Luxembourg and Paris

We said goodbye to the Viking boat and were bussed to Luxembourg. We toured the American WWII cemetery and some locals gave us a history lesson on the battles fought in the area. We saw Patton’s cross and a monument/chapel. It’s a sobering experience. The cemetery is serene and pristine; the area is kept up by an American money. One curious thing: the German cemetery is just down the road a mile although we didn’t stop there, of course. After we’d paid our respects they bussed us to downtown Luxembourg. We got a guided tour of the city which didn’t take long. It’s not that big; it’s mostly foreign embassies but the guide pointed out the Apple headquarters of the area. I was impressed by how clean Luxembourg is. We were left at the city square which was hosting a farmers’ market. It was asparagus season so asparagus was sold at every farmers’ market we’d seen in Europe. I was surprised to see that rhubarb was a big seller, too. I got so hungry for rhubarb pie I made one last week–although I had a hell of a time finding any. Isn’t rhubarb an American plant? It was easier to find it in Europe than Los Angeles. Is a puzzlement.

It was lunch time so Gordon and I managed to buy sandwiches. We were trying to get around on the one year of French I took at SoDak State. I was rusty, of course (that was 45 years ago!), but it came back to me slowly. One difficulty; we’d taken our sandwiches to what we thought was a food court next to the gazebo where a brass band was playing. A young waitress came up to us and started, “Je suis tres desolee mais…” She didn’t look very desolee to me but the gist of her speech was the table we sat at belonged to a specific restaurant and we should eat our sandwiches where we bought ’em. We apologized and moved. We also helped some other Americans from our group who didn’t speak a word of French. I guess fractured French is better than none. We caught the bus for the long drive to Paris.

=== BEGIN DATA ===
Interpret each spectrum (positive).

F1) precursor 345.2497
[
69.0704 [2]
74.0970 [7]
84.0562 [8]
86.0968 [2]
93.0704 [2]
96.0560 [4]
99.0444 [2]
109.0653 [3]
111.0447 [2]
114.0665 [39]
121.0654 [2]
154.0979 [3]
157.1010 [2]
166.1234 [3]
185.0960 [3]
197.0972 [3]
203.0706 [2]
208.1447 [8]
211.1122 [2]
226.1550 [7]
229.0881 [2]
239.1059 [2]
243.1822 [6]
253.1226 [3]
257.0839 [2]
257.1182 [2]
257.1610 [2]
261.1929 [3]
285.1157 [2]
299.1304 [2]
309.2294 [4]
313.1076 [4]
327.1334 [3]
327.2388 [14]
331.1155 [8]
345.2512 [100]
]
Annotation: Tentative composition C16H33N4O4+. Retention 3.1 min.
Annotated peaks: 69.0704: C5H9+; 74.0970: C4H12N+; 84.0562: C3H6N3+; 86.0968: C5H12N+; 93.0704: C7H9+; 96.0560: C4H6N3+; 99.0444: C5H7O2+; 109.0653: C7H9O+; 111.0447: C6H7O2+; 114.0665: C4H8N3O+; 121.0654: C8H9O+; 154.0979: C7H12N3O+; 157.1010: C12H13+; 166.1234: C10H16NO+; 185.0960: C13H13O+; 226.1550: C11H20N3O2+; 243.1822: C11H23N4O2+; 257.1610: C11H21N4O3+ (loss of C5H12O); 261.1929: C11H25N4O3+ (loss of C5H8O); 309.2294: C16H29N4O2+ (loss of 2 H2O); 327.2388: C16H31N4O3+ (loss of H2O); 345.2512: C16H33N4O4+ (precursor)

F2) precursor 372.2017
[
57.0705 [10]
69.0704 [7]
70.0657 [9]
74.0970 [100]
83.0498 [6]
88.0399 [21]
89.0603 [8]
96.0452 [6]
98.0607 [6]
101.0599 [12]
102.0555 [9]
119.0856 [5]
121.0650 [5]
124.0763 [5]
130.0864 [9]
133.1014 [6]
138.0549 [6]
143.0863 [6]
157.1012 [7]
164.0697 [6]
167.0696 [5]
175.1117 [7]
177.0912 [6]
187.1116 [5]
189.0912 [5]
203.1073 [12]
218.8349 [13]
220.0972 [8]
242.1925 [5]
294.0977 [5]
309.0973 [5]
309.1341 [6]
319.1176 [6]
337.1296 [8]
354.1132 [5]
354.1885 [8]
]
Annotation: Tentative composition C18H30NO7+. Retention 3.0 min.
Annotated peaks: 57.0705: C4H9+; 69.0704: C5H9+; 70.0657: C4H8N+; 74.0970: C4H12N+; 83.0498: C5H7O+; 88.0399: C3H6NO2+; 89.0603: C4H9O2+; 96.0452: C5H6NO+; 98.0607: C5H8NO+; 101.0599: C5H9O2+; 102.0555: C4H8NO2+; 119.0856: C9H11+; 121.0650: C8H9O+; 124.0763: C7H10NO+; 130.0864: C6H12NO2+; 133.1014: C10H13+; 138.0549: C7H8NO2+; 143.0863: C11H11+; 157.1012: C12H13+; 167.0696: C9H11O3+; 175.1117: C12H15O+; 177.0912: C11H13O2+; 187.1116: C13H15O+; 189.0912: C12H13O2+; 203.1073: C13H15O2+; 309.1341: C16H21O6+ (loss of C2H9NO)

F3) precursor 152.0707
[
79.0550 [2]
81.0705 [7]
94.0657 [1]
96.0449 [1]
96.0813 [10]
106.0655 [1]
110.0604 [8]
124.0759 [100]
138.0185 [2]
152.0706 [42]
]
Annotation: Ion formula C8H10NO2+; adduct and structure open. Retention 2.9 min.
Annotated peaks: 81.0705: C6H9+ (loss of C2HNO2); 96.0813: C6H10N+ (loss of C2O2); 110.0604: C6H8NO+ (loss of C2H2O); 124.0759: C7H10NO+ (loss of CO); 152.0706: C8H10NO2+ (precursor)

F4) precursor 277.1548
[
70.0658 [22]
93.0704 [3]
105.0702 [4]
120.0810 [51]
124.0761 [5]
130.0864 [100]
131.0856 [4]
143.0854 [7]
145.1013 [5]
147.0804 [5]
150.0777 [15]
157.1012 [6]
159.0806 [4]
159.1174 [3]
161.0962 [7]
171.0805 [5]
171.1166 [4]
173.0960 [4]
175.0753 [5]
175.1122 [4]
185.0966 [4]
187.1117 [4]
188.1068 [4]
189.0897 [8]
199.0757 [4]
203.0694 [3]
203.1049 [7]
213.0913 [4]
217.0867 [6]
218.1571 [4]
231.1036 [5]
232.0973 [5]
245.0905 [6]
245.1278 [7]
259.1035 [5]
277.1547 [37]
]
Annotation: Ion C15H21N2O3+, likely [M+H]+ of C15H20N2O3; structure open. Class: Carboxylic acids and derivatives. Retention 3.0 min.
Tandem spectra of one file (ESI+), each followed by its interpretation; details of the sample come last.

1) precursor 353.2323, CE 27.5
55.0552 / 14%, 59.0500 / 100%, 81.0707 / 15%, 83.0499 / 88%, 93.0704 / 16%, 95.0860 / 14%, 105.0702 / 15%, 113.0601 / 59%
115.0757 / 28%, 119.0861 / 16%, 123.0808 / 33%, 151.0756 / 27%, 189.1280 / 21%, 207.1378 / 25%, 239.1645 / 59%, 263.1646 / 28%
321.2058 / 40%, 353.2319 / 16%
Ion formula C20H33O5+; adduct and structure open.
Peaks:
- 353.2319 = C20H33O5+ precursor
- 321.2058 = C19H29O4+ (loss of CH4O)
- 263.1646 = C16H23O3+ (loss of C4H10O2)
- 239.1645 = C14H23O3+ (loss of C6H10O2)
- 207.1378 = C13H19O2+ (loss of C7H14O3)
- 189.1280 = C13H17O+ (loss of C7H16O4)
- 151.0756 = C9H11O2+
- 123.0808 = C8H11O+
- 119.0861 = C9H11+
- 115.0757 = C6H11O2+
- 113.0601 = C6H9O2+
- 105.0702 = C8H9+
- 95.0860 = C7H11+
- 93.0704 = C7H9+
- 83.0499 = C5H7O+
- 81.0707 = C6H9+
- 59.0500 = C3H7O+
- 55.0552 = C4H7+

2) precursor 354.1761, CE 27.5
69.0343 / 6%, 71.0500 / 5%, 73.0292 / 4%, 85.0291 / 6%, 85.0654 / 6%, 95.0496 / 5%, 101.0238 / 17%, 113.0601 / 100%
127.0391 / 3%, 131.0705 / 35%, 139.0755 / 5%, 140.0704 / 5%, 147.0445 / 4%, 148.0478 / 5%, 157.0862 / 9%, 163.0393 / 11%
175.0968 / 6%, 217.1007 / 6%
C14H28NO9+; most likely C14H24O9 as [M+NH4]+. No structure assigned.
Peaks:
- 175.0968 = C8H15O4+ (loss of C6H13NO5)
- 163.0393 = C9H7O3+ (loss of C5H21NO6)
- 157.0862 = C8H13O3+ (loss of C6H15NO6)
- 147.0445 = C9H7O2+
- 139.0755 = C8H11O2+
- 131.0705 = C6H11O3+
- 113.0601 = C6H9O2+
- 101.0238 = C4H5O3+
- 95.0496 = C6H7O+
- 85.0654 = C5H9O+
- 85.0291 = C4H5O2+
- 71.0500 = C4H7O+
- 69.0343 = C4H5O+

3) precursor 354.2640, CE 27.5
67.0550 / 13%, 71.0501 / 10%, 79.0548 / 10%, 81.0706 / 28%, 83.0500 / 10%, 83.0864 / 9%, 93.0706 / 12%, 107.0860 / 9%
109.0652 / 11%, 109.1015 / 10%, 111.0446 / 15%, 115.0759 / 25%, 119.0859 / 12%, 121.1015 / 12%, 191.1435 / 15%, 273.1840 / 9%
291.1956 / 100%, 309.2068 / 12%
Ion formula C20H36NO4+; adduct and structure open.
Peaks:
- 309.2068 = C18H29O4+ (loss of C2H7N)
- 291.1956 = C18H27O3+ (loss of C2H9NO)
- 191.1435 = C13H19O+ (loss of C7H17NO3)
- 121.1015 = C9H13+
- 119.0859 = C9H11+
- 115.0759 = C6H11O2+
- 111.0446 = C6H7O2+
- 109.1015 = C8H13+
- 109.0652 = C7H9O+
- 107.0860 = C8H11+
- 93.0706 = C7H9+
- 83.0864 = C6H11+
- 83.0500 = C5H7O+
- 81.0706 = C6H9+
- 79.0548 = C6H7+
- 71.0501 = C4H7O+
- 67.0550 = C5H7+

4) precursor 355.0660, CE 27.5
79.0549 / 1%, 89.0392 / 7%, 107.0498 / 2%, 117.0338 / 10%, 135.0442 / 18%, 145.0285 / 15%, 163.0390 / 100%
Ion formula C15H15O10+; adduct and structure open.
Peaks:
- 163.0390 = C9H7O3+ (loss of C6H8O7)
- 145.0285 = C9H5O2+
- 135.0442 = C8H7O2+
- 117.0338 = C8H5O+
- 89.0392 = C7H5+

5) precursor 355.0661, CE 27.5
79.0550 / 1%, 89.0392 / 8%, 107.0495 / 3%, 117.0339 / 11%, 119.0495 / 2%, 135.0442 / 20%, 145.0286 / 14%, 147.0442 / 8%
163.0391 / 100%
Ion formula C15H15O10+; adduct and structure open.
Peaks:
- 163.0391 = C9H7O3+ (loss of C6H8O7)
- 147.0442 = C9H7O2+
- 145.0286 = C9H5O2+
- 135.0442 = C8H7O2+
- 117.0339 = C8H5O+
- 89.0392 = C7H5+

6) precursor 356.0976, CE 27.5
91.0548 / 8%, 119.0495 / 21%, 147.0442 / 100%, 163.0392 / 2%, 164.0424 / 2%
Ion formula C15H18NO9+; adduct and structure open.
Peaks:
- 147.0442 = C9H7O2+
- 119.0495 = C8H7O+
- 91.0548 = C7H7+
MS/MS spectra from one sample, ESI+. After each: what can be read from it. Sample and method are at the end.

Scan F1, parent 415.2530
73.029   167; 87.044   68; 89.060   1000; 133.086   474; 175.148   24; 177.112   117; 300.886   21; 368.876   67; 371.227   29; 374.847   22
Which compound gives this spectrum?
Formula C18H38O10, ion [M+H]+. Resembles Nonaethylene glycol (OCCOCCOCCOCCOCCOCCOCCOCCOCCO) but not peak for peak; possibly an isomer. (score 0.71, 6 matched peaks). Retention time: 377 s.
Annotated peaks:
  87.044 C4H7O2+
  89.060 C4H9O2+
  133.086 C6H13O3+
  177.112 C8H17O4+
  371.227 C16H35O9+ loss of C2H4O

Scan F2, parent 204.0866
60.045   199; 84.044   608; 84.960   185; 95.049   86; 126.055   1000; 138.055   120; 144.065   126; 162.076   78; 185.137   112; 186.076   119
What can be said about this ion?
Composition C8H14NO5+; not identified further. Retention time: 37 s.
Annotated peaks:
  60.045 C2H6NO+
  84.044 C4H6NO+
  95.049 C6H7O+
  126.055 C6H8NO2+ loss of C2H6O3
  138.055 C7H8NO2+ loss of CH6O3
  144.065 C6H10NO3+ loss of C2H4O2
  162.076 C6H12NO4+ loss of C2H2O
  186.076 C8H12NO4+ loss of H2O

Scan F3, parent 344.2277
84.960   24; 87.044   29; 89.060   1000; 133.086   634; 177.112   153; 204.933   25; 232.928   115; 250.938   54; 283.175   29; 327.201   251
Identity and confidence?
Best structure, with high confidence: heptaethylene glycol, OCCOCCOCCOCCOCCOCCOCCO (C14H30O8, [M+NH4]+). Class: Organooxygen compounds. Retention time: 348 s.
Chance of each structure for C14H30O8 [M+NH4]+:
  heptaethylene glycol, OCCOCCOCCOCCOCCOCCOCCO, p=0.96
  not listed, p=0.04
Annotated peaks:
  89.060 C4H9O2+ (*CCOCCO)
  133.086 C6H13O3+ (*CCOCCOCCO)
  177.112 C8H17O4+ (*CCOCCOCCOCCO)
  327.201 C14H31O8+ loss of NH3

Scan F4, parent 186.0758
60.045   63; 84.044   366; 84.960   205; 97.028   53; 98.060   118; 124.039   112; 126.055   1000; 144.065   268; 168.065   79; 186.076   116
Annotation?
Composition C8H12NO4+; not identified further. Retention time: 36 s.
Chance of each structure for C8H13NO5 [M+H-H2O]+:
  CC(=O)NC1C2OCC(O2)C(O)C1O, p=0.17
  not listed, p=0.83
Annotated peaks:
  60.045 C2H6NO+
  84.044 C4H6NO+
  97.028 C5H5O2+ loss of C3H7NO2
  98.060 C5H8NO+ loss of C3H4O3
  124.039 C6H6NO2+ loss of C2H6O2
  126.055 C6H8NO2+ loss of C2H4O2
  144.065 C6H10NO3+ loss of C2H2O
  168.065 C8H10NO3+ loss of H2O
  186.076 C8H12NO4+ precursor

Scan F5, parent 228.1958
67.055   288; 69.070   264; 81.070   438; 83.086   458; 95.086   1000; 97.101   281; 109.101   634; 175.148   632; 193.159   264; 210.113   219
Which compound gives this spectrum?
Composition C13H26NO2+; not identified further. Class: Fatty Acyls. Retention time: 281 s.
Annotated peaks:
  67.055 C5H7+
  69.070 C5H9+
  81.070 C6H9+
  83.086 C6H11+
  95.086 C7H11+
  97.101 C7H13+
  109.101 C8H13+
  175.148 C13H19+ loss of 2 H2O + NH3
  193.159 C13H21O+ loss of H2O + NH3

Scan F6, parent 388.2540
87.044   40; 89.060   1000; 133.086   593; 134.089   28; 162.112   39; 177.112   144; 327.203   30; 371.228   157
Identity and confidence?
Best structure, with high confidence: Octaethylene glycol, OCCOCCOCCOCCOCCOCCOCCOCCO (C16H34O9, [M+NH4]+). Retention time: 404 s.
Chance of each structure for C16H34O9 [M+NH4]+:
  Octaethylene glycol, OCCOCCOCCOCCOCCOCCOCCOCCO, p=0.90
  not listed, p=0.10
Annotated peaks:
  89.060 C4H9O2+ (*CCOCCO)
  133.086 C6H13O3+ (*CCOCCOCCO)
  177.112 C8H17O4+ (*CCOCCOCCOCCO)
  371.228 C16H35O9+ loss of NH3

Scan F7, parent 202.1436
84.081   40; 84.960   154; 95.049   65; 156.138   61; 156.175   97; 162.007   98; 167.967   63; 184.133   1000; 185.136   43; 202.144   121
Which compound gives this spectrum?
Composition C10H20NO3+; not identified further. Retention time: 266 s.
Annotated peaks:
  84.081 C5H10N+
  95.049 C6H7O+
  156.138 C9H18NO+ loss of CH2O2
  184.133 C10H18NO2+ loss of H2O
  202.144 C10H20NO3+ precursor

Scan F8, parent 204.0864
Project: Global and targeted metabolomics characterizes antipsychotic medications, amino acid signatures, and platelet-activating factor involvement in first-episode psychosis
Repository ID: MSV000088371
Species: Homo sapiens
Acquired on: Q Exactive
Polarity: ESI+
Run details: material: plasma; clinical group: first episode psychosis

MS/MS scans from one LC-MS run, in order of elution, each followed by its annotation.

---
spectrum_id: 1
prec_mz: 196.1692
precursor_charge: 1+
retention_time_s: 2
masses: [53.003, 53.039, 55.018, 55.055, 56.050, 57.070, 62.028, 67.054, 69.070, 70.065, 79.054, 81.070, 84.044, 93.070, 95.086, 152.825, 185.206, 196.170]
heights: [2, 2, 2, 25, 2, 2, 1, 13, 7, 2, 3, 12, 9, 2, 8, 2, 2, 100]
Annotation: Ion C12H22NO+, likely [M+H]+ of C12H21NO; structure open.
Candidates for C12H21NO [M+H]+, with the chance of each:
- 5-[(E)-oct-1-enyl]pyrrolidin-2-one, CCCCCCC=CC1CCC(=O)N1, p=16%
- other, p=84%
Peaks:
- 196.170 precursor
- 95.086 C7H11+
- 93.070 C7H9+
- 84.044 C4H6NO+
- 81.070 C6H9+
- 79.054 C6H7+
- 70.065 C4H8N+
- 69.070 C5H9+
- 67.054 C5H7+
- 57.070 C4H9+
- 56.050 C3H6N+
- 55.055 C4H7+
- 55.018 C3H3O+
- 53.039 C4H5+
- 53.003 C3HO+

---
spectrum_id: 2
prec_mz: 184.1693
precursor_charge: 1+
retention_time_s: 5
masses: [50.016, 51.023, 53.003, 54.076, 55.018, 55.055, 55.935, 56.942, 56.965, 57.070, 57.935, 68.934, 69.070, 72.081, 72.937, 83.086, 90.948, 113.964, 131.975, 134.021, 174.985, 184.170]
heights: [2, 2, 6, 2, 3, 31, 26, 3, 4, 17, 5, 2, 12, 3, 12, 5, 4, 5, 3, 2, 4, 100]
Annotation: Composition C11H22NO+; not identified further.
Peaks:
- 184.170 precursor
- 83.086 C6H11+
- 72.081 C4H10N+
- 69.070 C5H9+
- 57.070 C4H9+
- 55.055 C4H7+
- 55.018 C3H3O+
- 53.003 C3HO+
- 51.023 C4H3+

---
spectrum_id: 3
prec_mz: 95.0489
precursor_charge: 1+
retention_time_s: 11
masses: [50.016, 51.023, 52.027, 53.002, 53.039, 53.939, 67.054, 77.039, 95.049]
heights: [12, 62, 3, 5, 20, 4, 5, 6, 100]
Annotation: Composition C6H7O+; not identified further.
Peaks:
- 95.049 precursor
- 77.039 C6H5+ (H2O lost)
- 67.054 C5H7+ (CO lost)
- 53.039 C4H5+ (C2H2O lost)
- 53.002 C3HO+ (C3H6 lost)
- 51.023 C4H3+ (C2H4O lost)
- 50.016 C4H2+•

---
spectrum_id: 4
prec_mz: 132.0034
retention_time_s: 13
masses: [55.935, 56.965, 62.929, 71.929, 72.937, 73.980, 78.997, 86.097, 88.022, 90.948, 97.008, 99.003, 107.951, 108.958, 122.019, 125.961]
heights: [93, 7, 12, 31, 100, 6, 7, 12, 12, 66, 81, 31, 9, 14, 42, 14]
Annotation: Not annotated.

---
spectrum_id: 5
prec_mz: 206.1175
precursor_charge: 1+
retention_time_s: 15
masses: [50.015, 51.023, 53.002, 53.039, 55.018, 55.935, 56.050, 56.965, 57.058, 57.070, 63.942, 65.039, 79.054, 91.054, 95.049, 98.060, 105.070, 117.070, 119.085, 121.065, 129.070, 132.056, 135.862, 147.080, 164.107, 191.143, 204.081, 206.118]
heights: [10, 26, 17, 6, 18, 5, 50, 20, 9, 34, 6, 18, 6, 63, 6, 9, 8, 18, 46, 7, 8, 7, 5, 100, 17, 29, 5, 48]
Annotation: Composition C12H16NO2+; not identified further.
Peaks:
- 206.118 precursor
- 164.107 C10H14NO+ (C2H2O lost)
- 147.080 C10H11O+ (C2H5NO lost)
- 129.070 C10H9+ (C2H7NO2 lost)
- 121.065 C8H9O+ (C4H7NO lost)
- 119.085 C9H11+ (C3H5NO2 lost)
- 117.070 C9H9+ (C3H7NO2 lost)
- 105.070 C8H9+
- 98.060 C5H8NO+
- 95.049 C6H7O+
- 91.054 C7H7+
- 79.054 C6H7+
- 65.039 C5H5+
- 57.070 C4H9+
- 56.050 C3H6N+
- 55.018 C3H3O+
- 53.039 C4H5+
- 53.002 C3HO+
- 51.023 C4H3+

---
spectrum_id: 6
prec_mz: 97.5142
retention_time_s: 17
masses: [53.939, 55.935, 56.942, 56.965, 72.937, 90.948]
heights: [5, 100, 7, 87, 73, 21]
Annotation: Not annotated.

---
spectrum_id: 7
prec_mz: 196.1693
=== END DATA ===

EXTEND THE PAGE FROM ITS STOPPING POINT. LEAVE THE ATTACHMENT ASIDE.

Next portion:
The drive was about five hours (LONG!) but I got see the French countryside. The fields had no fences and I didn’t see any little towns or farmhouses; it must have been mostly corporate farming. Some weird blobs appeared every now and again and we were told they were artistic pieces to break up monotony. Apparently, they had a problem with people falling asleep on the long straight road.

I was glad when we got to Paris. The bus was comfortable–it was a lot more comfortable than that Alitalia (Alitalia! Slowly I turned, step by step) flight–but it was still confining. On the way to our hotel our guide described what we were looking at and told us how to find our way around. We saw the Pont Neuf, we drove down the Champs Elysses…I was in Paris! And I was exhausted from sitting on my dead butt.

We got installed in our room at the Meridian hotel. We’d requested a king size bed and we got two twins pushed together which really isn’t the same thing but what the hell, it was only for two nights. We were on our own for dinner so we walked down the street and found a charming little bistro. I stumbled my way through the menu outside and took a chance that we could order something we liked. The maître d’ was charming, we sang “Bon Jour” at each other and he nattered on in French. I must have said something back which clearly indicated that I was American but he was cool. He asked in French if we wanted the menu “en Francaise ou Anglaise.” (Who was he kidding? My French is awful; but he was erring on the side of the angels). I gratefully smiled and said, “Anglaise.” We weren’t very hungry (too tired) but we split a spicy, very rich, lentil salad and each had a bowl of soup. I got a glass of Poully Fume which was delicious. It was Saturday night and the place filled up quickly but we ate and paid our bill without causing an international incident. On our way back to the hotel we noticed four handsome uniformed young men pacing slowly along–with automatic weapons. There’d been a terrorist attack on a policeman the week before and Macron was being sworn in at the Arch de Triumph three blocks from the Meridian the next day. I said, “Whoa” when I saw the weapons. One of the soldiers smiled slightly but they stayed vigilant and paced on. It was ten o’clock; time to go to bed.